Before the first headlight appears on Coast Highway, hundreds of beach fires already slap at the sky, mimicking the colors of the sunset. The sun worshipers are going off duty, and a second, less easily pigeonholed shift of beach enthusiasts has arrived.
Anthropologists have reasoned that the campfire was the precursor of television. It was the mesmerizing light source people watched at night.
The campfire was also the focal point for a variety of tribal rituals, and some observers might argue that along Southern California's beaches, it still is.
Throughout the summer they burn, from San Diego to Santa Barbara, but the 4 1/2-mile stretch of sand comprising the developed sections of Bolsa Chica and Huntington state beaches is probably the campfire capital of California. About 650 concrete fire rings lie scattered 10 yards apart, two and three deep at Huntington, and Bolsa Chica boasts another 550 or so. In contrast, there are only 50 campfire rings along the 31 miles of Los Angeles County beaches, according to a spokesman at the Department of Beaches and Harbors.
"If you get here at six o'clock on a Saturday night, you probably won't find a single (empty) fire pit," said lifeguard Randy Trefry, night supervisor for the two state parks. What you will find, Trefry said, is a condensed cross-section of Southern California; as many as 30,000 people, who will have strikingly different--sometimes dangerous--reactions to the strange influence of the surf, stars, flames and other intoxicants. (Alcohol is legal on most parts of Huntington and Bolsa Chica, unlike most Southern California beaches.) At one fire on a recent evening, with no audible accompaniment, young women in gray sweat shirts danced barefoot around the raised fire ring, their long shadows sashaying across the sand. At another, Christian groups linked arms and swayed to hymns.
In one circle, a swarm of teen-agers shrieked and chugged beers. Tilting back their heads, they would poke a hole in the bottom of the cans, letting the suds explode into their mouths. Nearby, a well-dressed couple sipped wine from goblets and hugged. That fires do, indeed, fan the flames of passion was evidenced by the abundance of bodies curled up in blankets and sleeping bags, oblivious to passers-by or blowing sand.
"We come here every week, from the first Friday after the Fourth of July till the end of summer" said Alice Canales, as 20 or so members of La Puerta Abierta Assembly of God Church in East Los Angeles sat in the glow of a fire at Huntington State Beach.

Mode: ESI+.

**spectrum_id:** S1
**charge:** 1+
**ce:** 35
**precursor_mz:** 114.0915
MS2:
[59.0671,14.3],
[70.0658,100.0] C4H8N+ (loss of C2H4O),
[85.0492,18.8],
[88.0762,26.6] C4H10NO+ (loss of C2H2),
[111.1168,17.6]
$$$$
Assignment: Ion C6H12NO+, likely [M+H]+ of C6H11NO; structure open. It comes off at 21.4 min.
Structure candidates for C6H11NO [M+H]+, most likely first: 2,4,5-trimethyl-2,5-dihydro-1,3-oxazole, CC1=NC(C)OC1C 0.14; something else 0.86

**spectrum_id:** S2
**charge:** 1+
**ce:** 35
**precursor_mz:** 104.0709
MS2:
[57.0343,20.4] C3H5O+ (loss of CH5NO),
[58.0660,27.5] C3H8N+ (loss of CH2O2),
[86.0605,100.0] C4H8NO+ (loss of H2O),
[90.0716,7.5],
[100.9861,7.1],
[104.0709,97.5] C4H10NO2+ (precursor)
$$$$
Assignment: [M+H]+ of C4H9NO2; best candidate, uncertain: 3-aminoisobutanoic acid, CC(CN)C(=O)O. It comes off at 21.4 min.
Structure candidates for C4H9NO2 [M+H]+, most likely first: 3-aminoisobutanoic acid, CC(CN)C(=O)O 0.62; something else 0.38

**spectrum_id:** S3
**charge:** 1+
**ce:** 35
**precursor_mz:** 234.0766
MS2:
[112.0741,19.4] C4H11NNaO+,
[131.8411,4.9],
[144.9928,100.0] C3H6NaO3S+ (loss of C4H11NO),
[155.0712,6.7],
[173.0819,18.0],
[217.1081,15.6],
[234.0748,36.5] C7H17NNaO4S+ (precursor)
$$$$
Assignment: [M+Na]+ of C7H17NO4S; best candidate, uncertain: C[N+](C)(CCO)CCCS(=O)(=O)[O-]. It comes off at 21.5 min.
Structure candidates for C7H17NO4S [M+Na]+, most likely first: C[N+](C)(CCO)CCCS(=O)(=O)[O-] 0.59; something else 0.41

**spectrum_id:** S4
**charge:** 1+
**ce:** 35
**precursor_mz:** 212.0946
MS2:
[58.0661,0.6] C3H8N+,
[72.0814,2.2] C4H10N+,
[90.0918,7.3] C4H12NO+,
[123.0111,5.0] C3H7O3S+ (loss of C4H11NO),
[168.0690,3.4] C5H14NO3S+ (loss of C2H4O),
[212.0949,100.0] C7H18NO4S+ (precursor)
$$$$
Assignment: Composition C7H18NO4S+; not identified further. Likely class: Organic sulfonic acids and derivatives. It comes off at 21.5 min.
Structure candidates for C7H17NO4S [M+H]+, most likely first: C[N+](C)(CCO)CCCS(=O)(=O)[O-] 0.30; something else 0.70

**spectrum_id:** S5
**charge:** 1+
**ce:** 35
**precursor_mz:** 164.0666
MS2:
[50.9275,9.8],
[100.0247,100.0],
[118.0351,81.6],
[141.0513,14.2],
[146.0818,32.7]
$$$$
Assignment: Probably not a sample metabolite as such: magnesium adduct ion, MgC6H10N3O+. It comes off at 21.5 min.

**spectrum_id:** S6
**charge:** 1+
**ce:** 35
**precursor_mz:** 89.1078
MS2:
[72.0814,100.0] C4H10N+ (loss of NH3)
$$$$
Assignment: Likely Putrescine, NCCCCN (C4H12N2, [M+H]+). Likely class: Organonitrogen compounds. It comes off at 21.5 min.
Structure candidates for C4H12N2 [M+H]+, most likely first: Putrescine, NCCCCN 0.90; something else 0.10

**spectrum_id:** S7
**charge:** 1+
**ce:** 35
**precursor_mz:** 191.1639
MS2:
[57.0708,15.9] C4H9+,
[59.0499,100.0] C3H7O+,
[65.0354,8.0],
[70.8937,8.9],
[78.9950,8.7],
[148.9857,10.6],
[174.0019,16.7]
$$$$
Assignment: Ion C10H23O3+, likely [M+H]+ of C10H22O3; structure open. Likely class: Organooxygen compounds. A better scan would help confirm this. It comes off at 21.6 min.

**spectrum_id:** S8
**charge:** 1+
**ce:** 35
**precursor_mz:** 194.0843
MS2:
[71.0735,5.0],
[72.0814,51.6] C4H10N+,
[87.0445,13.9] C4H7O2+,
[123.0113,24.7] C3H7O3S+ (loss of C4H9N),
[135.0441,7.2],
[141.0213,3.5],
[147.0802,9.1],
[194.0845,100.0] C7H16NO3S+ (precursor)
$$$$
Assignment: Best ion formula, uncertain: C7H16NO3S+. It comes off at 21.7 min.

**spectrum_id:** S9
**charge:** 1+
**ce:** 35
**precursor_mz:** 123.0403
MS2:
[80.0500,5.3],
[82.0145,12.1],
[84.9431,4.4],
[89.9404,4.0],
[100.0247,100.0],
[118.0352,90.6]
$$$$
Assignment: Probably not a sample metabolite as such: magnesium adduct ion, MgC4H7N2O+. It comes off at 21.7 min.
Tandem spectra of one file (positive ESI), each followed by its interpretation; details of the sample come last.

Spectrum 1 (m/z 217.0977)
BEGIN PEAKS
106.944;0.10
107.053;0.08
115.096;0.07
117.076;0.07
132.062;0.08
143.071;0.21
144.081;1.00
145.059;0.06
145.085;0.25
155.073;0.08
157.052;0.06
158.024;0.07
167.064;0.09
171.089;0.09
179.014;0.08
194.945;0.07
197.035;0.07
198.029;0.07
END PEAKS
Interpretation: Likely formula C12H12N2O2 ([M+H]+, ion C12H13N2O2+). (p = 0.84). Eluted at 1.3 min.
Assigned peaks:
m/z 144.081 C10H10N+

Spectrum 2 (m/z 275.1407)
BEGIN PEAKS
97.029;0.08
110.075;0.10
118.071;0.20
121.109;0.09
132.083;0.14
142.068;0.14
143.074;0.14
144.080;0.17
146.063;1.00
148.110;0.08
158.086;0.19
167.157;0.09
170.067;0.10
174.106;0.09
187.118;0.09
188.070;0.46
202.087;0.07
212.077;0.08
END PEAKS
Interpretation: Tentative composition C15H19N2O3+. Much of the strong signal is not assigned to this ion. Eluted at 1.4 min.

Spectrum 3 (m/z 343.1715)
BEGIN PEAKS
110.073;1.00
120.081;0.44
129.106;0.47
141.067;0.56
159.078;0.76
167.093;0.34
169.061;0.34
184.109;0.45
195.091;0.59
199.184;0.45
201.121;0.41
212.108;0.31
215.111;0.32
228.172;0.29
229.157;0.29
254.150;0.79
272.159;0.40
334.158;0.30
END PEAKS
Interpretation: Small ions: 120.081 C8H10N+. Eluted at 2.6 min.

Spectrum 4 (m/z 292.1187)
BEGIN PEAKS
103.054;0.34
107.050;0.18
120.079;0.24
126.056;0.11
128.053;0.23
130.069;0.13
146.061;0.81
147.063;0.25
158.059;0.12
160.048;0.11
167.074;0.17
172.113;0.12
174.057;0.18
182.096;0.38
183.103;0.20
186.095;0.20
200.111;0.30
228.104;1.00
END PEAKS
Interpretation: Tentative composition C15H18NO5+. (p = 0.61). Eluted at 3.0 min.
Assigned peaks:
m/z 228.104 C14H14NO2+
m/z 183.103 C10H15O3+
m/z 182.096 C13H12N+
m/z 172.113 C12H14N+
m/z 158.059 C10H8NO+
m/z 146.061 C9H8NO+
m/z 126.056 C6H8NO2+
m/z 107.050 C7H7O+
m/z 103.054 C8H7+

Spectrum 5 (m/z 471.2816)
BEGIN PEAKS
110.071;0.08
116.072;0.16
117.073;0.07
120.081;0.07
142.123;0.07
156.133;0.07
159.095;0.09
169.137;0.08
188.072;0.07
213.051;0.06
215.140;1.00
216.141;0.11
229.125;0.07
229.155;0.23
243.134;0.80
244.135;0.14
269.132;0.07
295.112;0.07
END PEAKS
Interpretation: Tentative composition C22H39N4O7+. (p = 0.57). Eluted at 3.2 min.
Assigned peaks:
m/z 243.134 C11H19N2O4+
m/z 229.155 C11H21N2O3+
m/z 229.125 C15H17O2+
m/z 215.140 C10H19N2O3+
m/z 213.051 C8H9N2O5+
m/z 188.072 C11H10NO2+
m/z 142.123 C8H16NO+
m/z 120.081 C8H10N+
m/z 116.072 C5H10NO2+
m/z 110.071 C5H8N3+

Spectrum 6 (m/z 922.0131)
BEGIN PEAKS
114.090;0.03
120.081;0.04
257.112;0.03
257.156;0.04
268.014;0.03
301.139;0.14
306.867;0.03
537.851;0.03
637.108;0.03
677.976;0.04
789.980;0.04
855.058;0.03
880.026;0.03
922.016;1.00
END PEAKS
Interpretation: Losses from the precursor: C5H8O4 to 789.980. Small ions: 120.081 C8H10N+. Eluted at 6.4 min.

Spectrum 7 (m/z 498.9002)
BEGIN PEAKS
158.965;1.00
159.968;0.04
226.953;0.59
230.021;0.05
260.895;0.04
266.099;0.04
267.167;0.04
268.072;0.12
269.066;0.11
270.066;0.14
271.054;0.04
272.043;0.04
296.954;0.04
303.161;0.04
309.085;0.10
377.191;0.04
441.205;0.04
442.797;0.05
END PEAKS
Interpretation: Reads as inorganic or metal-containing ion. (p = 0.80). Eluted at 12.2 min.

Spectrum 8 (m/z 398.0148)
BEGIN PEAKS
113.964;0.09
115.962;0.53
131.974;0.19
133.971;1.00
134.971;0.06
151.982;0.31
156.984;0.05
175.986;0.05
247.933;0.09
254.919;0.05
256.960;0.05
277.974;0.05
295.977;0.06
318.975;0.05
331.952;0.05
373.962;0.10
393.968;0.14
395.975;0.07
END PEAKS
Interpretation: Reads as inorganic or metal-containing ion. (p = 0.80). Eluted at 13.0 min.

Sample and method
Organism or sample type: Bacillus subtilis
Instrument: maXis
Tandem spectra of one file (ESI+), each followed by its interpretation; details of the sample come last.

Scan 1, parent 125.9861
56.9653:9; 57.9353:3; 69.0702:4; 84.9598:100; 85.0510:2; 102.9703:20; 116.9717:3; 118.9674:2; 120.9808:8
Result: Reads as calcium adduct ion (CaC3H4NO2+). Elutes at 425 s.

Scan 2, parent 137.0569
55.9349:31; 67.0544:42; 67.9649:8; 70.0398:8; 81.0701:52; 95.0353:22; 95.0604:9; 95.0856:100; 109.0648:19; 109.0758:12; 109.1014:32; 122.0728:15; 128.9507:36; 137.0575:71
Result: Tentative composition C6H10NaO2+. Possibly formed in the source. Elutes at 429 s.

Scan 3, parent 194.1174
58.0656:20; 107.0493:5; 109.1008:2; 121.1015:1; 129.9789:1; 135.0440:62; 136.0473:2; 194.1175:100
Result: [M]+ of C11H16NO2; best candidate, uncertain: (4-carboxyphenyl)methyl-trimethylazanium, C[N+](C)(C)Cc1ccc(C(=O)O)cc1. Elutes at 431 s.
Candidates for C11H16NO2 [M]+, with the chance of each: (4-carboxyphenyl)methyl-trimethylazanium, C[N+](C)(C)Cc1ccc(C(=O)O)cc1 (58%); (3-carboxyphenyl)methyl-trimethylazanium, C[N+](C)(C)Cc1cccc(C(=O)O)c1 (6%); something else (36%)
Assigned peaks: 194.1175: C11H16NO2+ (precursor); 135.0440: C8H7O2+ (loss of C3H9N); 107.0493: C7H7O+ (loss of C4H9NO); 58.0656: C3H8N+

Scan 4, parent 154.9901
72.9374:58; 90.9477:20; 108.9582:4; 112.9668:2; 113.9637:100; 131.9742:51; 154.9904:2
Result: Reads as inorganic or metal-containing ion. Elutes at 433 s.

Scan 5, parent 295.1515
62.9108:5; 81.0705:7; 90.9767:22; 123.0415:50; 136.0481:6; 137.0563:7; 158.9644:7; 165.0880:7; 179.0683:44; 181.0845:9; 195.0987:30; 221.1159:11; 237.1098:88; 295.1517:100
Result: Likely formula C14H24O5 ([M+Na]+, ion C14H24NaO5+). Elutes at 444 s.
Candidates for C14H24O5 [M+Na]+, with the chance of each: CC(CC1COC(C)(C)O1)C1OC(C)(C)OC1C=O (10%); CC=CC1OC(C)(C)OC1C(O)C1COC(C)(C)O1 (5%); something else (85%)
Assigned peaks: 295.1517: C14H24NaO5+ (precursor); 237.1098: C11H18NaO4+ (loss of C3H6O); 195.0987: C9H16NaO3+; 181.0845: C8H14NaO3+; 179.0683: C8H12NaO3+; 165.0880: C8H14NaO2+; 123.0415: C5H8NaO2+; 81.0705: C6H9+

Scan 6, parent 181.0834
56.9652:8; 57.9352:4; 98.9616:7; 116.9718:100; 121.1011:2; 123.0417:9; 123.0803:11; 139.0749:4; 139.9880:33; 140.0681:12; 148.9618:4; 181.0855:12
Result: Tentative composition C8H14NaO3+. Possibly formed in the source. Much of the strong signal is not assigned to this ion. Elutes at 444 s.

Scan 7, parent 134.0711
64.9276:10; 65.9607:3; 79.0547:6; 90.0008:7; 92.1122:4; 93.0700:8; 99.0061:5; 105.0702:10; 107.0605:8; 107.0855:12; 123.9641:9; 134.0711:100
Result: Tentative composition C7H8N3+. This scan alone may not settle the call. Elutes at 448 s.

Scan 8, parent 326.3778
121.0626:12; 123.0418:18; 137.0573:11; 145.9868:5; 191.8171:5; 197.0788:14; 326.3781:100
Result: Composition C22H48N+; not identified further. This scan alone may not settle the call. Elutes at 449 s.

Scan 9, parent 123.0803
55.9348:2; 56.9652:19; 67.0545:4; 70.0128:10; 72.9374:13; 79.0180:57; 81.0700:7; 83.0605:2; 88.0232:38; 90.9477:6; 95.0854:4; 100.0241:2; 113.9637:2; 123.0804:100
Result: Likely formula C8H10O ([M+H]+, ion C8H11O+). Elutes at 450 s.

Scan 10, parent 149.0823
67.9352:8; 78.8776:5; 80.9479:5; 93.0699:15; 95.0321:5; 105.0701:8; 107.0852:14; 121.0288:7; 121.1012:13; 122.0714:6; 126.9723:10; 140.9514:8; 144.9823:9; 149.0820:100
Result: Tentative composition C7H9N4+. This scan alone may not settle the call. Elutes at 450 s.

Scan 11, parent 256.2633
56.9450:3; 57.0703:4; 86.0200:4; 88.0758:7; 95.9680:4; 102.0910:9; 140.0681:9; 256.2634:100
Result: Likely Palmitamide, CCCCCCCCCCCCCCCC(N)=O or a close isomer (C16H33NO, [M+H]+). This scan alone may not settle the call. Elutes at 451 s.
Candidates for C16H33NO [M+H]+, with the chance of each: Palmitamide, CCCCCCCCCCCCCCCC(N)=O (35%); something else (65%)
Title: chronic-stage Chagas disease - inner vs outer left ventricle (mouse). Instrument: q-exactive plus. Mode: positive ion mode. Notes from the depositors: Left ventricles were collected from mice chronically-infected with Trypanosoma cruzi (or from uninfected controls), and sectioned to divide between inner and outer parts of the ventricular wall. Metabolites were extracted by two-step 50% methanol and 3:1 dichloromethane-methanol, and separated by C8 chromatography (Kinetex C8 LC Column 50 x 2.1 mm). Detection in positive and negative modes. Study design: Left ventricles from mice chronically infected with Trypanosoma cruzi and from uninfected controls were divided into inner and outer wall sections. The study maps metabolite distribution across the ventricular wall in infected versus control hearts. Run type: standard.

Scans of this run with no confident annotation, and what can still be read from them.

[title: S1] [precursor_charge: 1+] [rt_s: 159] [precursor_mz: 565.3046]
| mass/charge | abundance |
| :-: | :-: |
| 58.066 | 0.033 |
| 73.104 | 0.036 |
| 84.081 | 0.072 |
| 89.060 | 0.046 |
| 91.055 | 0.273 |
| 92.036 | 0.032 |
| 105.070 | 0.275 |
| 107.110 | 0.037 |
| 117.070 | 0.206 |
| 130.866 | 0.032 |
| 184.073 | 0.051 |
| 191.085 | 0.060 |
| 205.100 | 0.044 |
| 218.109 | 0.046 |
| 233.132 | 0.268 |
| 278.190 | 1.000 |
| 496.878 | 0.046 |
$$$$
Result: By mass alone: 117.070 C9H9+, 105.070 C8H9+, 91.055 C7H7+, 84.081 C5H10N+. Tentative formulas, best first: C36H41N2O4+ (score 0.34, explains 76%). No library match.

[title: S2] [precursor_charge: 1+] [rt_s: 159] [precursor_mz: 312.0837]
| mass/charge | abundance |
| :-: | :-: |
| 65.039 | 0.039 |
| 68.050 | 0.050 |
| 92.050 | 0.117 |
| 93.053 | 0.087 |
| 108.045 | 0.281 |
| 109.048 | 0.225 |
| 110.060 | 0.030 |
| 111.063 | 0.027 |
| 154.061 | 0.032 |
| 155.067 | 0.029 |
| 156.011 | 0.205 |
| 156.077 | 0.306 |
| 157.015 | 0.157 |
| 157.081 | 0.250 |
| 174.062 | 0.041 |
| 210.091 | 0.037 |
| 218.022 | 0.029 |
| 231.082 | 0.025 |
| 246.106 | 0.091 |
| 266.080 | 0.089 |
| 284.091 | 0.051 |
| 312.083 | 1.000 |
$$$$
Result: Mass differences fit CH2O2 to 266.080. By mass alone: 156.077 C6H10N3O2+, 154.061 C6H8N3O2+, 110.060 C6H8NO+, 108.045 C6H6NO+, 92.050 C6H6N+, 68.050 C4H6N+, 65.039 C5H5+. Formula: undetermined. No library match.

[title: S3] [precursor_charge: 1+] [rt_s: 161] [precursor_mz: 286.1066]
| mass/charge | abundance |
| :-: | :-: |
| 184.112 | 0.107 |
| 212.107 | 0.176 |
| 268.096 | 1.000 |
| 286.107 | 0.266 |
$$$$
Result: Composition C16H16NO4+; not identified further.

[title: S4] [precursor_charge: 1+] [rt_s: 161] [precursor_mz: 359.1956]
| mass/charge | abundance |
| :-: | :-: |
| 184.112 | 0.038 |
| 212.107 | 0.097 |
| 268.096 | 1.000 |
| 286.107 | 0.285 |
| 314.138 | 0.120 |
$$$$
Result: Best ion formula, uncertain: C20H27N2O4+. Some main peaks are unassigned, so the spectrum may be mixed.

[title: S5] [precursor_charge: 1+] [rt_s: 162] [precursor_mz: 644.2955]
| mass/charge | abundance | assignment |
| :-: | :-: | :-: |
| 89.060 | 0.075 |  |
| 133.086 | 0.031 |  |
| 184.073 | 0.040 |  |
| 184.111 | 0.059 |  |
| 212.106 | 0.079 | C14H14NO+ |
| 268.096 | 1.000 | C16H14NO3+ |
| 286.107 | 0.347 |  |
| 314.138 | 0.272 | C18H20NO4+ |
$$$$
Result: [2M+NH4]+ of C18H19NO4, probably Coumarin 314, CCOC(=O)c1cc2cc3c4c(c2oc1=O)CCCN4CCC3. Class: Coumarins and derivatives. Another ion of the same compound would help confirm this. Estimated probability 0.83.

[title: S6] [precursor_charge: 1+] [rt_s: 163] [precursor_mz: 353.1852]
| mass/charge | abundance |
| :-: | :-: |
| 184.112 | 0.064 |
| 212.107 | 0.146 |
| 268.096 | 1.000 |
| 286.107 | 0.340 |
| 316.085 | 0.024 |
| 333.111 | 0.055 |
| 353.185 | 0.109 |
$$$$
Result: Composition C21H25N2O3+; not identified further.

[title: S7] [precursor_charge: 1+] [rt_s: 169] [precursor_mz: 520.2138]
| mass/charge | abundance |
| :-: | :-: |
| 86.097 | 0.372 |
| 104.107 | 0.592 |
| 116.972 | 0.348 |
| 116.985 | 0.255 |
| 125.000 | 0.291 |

"Everyone's so busy during the week. This gives us a chance to get to know each other better," Canales said.
"We talk about old times, new times . . ., " said a woman reclining on a bright poncho.
"Memories," said another voice. "Reminiscing."
"This is just a nice chance for us to relax and talk," said Canales.
"And to pig out," added the woman on the poncho. The group's string of red, white and blue flags snapped beside her in the sea breeze.
What's on the menu?
"Burritos with chorizo, steaks, hot dogs, pan dulce ," Frank Canales said.
"And diet sodas!" someone else shouted.
Frank Canales laughed, and tossed an old cabinet door into the fire.
While most people remained huddled around a single fire, others were more sociable, roving the beach in search of a compatible party.
Randy Hallock is a self-described strolling minstrel, hopping from one beach party to another.
Hallock, who doesn't reveal his age ("In rock 'n' roll, you have to be young.") lives in Pomona, but sleeps in his van several nights a week during the summer, to be nearer the campfire scene.
Passing as close to the flickering perimeters of the campfires as decorum allowed, Hallock waited for someone to spot his weathered guitar and invite him in for a song or two. He asks nothing in return, but doesn't refuse if someone makes an offer.
"I've got some cheese and hot dogs in here now," he said, pointing to a bag at his side which contained donated food. If someone really liked his tunes, he'd offer them cassettes illustrated with his magic marker drawings of red and yellow flames and hand-labeled: "Randy--Recorded Live at the Huntington Beach Fire Pits."
Standing in the darkness amid several circles of light, Hallock raised his guitar and ran a pick over the strings. "This song is a brief history of what I'm about," he offered.
My stage is under the stars, with the moon and Mars,
When the sun goes down I'm on . . .
With the ocean at my back, I yackety-yack,
around concrete pits of fire . . . .
Between verses, he blew a rousing interlude on a kazoo attached to a wire frame around his neck, then continued:
I play my music outside, where the distance is wide ,
Like a gangster on the run .
I have to dodge and hide
like Bonnie and Clyde
But it's all part of the fun.